Intradisciplinarity in Theater History (WWIT?)

What was I thinking?

Like many scholars employed in theater departments, I also direct plays and teach “studio courses.” When Henry and Scott invited me to propose an essay for Theater Historiography, I thought first to address the historical underpinnings of the theory/practice split in theater studies. Their email hinted that among the reasons they solicited my contribution was my ongoing practice as a theater maker. And I have a lot to say about the deleterious effects of the institutional and discursive arrangements that sift people who make theater from people who make scholarship about it. But my historical research has addressed the theater of Restoration and early eighteenth-century England. Could these concerns meet in the context of an anthology about historiography?

Part of my yearly teaching load is Major Directors: Theory and Practice. In this class, I ask students to study, appropriate, and re-purpose the work of canonical theater directors. The students read and write (quite a lot, actually), but their primary task is to create theater pieces – to craft bodies, objects, speech, and sound through space and time. The one director I always teach and the one who looms largest in my own training is Brecht. He’s the theater maker whose concepts and techniques best help me think and feel my way into the look, sound, and rhythm of a moment; he’s the anxious influence I’ve spent the most time mimicking and getting over.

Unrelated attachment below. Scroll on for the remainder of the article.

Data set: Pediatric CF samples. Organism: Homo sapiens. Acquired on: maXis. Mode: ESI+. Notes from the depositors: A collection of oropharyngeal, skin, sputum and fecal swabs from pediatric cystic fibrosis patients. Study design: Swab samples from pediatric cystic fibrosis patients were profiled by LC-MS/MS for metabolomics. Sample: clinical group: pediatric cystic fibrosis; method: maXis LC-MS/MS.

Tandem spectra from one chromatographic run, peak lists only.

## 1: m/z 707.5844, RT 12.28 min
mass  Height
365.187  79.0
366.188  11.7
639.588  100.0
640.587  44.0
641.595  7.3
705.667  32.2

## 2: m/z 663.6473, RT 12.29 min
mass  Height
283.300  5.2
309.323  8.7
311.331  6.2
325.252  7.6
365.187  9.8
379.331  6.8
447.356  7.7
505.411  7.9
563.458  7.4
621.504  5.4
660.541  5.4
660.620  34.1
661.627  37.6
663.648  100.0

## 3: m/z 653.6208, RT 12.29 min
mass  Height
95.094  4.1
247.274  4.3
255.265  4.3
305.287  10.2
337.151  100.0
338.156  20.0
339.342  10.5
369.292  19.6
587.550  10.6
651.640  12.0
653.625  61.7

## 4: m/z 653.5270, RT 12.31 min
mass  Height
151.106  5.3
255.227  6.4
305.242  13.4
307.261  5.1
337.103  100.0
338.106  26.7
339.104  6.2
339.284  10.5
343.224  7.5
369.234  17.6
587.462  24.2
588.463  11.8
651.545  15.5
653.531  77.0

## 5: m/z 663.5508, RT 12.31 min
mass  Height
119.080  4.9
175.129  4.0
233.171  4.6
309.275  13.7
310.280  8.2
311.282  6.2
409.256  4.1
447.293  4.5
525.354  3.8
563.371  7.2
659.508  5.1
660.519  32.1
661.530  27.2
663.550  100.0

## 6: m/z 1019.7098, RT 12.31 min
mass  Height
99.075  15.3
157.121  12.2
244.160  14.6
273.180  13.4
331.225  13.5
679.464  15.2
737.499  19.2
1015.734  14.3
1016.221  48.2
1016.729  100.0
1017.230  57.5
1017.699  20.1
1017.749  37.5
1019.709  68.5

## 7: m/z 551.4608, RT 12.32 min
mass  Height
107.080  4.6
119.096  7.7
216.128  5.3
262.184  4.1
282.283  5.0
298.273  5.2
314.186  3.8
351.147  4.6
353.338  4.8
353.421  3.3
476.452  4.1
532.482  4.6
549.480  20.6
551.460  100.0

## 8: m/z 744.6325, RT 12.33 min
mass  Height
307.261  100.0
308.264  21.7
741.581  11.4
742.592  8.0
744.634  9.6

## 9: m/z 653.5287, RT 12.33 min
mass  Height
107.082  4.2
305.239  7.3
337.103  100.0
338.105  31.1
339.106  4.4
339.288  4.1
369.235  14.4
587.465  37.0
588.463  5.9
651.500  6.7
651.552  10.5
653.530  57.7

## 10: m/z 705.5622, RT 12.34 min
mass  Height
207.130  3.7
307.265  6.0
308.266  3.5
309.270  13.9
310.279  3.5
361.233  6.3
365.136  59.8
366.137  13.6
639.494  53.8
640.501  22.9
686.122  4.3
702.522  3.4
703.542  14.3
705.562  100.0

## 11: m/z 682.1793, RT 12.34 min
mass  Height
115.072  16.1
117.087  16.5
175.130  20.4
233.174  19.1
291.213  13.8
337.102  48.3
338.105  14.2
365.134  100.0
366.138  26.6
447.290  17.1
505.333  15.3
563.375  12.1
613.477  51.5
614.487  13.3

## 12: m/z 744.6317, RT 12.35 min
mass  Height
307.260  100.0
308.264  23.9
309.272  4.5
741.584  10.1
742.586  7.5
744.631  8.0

My essay then developed as a challenge to myself. I often hear myself enjoining directing students to thread historical and critical thinking into their artistic practice. Steeped as they are in Romantic myths of creativity, they sometimes find this hard to do. For this essay, I thought to flip the dynamic. How might it look to adapt epistemologies developed in the context of the rehearsal hall to the tasks of historical research and writing? Might I, working as a theatre historian, draw explicitly upon analytic moves assimilated from my years of making plays? Could a re-purposed Brecht yield new historical insights into the life and work of the Augustan actress Anne Oldfield? Might this be another way to disrupt the theory/practice rift? And might such an essay exemplify a method that other people would find useful? My chapter is a foray into these questions.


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